And rose on the third day according to the Scriptures.


“ ‘Why do you mingle the ointments with your tears full of pity, O women disciples?’ Thus the Angel who was shining in the tomb cried to the myrrhbearing women, ‘See for yourselves the empty tomb and understand, that the Saviour has risen from the sepulchre’.” (Resurrectional Evlogetaria, Sunday Matins)

Every Sunday morning, the hymnology of our Orthodox Church fills the ears and hearts of her faithful with an abundance of references to the central event of the Orthodox Christian faith; the glorious Resurrection of our Lord Jesus Christ.

Why is Christ’s Resurrection central to Christianity?

St Paul offers a potent answer in 1 Corinthians 15:17: “And if Christ is not risen, your faith is futile; you are still in your sins!” It is through Christ’s Resurrection – and that alone – that mankind is liberated from death, sin, and the devil.

The Creed states that Christ “rose on the third day” to underline the fact that He had really died. The Jews believed that the spirit of a person hovered around the body for three days, giving hope that they might return to life during that time period. St Athanasios the Great comments that if Christ had risen earlier, “someone might have said that He had not died at all, or that death had not fully touched Him…”

Christ’s Resurrection is a fulfilment of that foretold in the Scriptures. Old Testament references to the Resurrection were highlighted by the Apostles Peter and Paul in their preaching to the early Church (see Acts 2:24-31; 13:33-37). When Martha expressed the belief that her brother Lazarus would “rise again in the resurrection at the last day,” Christ magnificently proclaimed “I am the Resurrection and the Life. He who believes in Me, though he may die, he shall live. And whoever lives and believes in Me shall never die. Do you believe this?” (John 11:24-26).

Do we believe this? Do our decisions, our reactions and stance before various events we face, reflect this belief?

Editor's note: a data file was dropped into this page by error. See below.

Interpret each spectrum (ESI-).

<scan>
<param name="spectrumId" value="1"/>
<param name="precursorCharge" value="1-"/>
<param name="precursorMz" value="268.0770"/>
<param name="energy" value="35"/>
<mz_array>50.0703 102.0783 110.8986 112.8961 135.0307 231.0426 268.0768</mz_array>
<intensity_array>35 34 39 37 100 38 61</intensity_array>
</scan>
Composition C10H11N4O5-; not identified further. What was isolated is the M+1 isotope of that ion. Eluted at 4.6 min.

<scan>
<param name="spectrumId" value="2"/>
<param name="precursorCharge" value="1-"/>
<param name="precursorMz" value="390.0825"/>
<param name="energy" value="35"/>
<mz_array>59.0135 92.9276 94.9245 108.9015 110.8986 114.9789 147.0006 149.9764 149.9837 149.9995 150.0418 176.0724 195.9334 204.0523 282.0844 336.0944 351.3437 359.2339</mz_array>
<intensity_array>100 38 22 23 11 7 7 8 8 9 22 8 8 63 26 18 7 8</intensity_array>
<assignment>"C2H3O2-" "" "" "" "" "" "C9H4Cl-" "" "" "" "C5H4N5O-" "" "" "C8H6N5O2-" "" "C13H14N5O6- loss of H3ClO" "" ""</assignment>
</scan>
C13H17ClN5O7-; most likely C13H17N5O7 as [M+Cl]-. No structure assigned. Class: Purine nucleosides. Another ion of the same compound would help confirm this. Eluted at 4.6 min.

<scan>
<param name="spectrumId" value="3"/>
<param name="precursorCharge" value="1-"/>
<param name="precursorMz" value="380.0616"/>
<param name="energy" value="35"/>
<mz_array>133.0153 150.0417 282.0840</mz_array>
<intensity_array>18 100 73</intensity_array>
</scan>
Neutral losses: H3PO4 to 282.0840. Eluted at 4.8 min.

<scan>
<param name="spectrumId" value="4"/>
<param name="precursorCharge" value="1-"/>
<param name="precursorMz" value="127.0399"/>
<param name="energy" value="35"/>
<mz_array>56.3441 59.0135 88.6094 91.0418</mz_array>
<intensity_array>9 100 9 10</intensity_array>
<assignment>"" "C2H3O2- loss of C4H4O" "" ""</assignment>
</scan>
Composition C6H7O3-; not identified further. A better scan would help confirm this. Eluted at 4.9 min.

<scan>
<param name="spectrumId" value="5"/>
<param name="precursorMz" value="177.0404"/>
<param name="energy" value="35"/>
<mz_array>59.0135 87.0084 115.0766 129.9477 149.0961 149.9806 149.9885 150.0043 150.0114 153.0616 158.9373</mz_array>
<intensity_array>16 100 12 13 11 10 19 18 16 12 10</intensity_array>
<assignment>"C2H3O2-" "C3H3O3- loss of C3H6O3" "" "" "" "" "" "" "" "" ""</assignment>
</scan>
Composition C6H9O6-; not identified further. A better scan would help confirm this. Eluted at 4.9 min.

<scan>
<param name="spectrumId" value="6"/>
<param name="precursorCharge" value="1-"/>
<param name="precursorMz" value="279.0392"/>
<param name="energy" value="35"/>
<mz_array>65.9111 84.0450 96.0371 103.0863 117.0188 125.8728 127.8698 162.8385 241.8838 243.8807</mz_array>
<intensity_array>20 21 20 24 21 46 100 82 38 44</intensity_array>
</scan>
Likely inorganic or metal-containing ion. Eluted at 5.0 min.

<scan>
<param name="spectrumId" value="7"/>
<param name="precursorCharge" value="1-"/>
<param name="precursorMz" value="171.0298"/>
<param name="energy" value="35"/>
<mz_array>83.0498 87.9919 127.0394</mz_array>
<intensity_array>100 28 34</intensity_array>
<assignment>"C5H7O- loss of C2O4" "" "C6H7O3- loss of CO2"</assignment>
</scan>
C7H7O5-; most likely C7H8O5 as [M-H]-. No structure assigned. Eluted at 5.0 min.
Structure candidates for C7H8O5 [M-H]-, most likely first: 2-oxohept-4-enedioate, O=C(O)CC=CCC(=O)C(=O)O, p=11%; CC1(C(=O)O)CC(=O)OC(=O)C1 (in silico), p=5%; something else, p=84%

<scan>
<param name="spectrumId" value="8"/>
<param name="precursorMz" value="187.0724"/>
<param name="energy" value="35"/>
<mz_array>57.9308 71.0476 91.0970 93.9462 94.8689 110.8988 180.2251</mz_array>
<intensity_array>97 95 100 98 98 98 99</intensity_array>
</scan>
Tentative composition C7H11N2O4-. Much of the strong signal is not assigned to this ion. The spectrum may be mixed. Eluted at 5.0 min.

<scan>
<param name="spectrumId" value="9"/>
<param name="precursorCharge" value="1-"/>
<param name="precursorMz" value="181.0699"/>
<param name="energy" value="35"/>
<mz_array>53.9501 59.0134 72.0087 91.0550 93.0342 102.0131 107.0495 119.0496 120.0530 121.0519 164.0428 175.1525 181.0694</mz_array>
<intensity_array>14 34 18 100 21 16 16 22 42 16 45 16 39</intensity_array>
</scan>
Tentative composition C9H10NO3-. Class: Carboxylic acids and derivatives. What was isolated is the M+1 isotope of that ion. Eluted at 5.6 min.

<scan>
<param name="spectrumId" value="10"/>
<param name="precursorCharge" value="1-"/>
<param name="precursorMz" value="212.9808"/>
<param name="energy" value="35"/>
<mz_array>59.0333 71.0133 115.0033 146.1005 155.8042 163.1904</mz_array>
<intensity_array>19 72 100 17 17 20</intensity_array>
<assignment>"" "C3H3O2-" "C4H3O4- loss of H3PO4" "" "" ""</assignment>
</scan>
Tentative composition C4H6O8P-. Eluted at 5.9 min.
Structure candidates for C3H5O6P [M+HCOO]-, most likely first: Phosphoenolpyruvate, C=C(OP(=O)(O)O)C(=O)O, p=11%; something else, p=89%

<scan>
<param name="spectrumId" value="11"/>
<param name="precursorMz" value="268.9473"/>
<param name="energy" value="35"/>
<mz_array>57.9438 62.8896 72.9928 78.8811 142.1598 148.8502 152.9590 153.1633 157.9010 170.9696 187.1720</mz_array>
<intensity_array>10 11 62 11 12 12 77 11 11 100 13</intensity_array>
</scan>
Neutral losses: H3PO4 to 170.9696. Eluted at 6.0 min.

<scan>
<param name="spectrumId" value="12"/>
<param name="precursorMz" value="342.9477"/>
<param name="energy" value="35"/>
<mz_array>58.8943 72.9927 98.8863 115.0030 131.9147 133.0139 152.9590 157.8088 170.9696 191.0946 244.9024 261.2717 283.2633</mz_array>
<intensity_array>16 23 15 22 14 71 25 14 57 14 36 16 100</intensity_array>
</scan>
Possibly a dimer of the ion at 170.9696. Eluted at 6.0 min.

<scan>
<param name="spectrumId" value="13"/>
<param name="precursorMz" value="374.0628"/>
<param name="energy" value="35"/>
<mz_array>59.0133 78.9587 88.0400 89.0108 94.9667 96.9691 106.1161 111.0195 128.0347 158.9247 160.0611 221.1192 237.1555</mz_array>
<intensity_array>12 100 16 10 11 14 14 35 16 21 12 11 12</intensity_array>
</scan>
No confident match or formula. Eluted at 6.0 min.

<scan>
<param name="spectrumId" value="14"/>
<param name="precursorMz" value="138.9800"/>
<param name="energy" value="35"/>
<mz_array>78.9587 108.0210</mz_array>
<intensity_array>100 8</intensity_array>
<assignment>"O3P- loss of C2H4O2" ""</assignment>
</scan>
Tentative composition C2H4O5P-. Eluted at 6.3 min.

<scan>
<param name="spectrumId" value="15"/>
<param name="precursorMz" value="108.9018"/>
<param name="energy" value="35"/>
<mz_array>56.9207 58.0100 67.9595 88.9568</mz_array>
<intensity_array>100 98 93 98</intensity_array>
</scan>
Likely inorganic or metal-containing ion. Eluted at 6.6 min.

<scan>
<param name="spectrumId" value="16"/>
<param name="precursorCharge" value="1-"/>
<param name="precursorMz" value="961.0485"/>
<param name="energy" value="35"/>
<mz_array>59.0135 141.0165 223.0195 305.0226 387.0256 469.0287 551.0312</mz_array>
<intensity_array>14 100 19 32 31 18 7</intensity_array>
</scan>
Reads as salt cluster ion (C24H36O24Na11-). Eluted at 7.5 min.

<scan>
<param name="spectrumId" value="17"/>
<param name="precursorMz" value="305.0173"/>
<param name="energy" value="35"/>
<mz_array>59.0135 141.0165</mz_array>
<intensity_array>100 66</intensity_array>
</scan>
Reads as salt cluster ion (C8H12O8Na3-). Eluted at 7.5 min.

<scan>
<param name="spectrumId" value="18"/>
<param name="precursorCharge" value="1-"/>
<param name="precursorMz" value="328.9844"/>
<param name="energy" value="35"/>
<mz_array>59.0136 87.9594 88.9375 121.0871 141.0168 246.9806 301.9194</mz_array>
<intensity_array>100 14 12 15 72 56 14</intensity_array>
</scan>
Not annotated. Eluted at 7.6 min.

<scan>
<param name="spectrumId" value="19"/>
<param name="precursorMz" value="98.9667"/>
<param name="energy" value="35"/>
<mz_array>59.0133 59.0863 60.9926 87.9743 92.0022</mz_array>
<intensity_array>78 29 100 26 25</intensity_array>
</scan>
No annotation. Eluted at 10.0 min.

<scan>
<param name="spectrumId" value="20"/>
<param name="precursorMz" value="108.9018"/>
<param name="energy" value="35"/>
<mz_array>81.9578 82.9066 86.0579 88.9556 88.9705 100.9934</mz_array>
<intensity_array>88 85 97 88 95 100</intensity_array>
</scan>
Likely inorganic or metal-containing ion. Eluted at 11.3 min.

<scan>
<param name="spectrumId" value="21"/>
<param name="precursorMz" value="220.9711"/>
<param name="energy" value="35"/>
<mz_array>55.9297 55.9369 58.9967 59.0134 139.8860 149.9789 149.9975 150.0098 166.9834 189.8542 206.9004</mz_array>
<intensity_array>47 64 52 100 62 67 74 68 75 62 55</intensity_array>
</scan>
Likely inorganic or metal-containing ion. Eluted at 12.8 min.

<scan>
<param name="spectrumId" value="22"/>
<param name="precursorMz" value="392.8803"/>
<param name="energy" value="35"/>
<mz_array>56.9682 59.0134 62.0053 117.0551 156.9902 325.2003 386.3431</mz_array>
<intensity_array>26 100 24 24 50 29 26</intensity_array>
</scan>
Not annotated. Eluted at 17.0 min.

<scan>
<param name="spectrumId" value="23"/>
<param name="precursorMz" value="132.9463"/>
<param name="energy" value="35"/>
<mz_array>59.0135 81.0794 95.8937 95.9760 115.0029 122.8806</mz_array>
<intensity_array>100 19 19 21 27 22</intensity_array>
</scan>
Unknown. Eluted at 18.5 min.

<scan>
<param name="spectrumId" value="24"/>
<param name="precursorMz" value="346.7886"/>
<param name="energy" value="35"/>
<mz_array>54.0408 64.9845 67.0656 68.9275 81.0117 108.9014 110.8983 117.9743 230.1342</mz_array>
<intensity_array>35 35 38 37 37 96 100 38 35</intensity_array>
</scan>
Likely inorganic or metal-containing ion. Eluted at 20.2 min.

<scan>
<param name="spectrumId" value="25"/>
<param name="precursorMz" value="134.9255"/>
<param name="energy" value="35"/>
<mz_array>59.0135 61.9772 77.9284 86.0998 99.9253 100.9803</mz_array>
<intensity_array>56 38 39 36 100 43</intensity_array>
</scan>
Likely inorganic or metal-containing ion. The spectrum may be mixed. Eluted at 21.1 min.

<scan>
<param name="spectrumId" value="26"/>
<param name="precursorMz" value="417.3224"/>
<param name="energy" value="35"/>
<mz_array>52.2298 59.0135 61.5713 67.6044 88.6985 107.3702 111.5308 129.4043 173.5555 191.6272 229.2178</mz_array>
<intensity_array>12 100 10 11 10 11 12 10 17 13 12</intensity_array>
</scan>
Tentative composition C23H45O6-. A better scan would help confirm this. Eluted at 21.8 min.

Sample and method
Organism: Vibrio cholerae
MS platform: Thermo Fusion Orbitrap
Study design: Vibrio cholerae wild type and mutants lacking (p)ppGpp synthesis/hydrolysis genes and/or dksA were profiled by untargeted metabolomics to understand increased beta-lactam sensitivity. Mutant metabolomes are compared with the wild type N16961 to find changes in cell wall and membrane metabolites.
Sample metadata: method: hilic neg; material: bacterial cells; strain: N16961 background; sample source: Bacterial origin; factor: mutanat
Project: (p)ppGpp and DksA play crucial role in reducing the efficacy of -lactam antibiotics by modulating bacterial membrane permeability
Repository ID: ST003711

God is Life. Communion with Him is eternal life experienced here and now. Communion with Him is true being. For the person who abides in Christ, death – the enemy of fallen mankind – is neutralised and no longer holds fear. There is no person more free than this person.

St Athanasios the Great writes: “For as when a tyrant has been defeated by a genuine king and bound hand and foot, all those that then pass by mock him, hitting and reviling him, no longer fearing his fury and barbarity because of the victorious king; in this way death also having been conquered and scorned by the Saviour on the cross, and bound hand and foot, all those in Christ who pass by trample on him [death], and witnessing to Christ they mock death, jeering at him, and saying… ‘O death, where is your victory? O hell, where your sting?’” Is this not the very stance we see embodied by the millions of men and women, young and old? Throughout the centuries, under the hostile Roman Empire, the Ottomans in Greece and in liberation therewith, the Communists in the former Soviet Union, and more recently when attacked by Islamist extremists in Middle East countries such as Iran, Syria, and Libya, these faithful Christians have eagerly witnessed for Jesus and leapt to their martyrdom, knowing death to be powerless through Christ!

Let us also joyfully confess, bearing witness to a world held hostage by the fear of death, that “if we live, we live to the Lord; and if we die, we die to the Lord. Therefore, whether we live or die, we are the Lord’s.” (Romans 14:8)


Source: Lychnos December 2021 / January 2022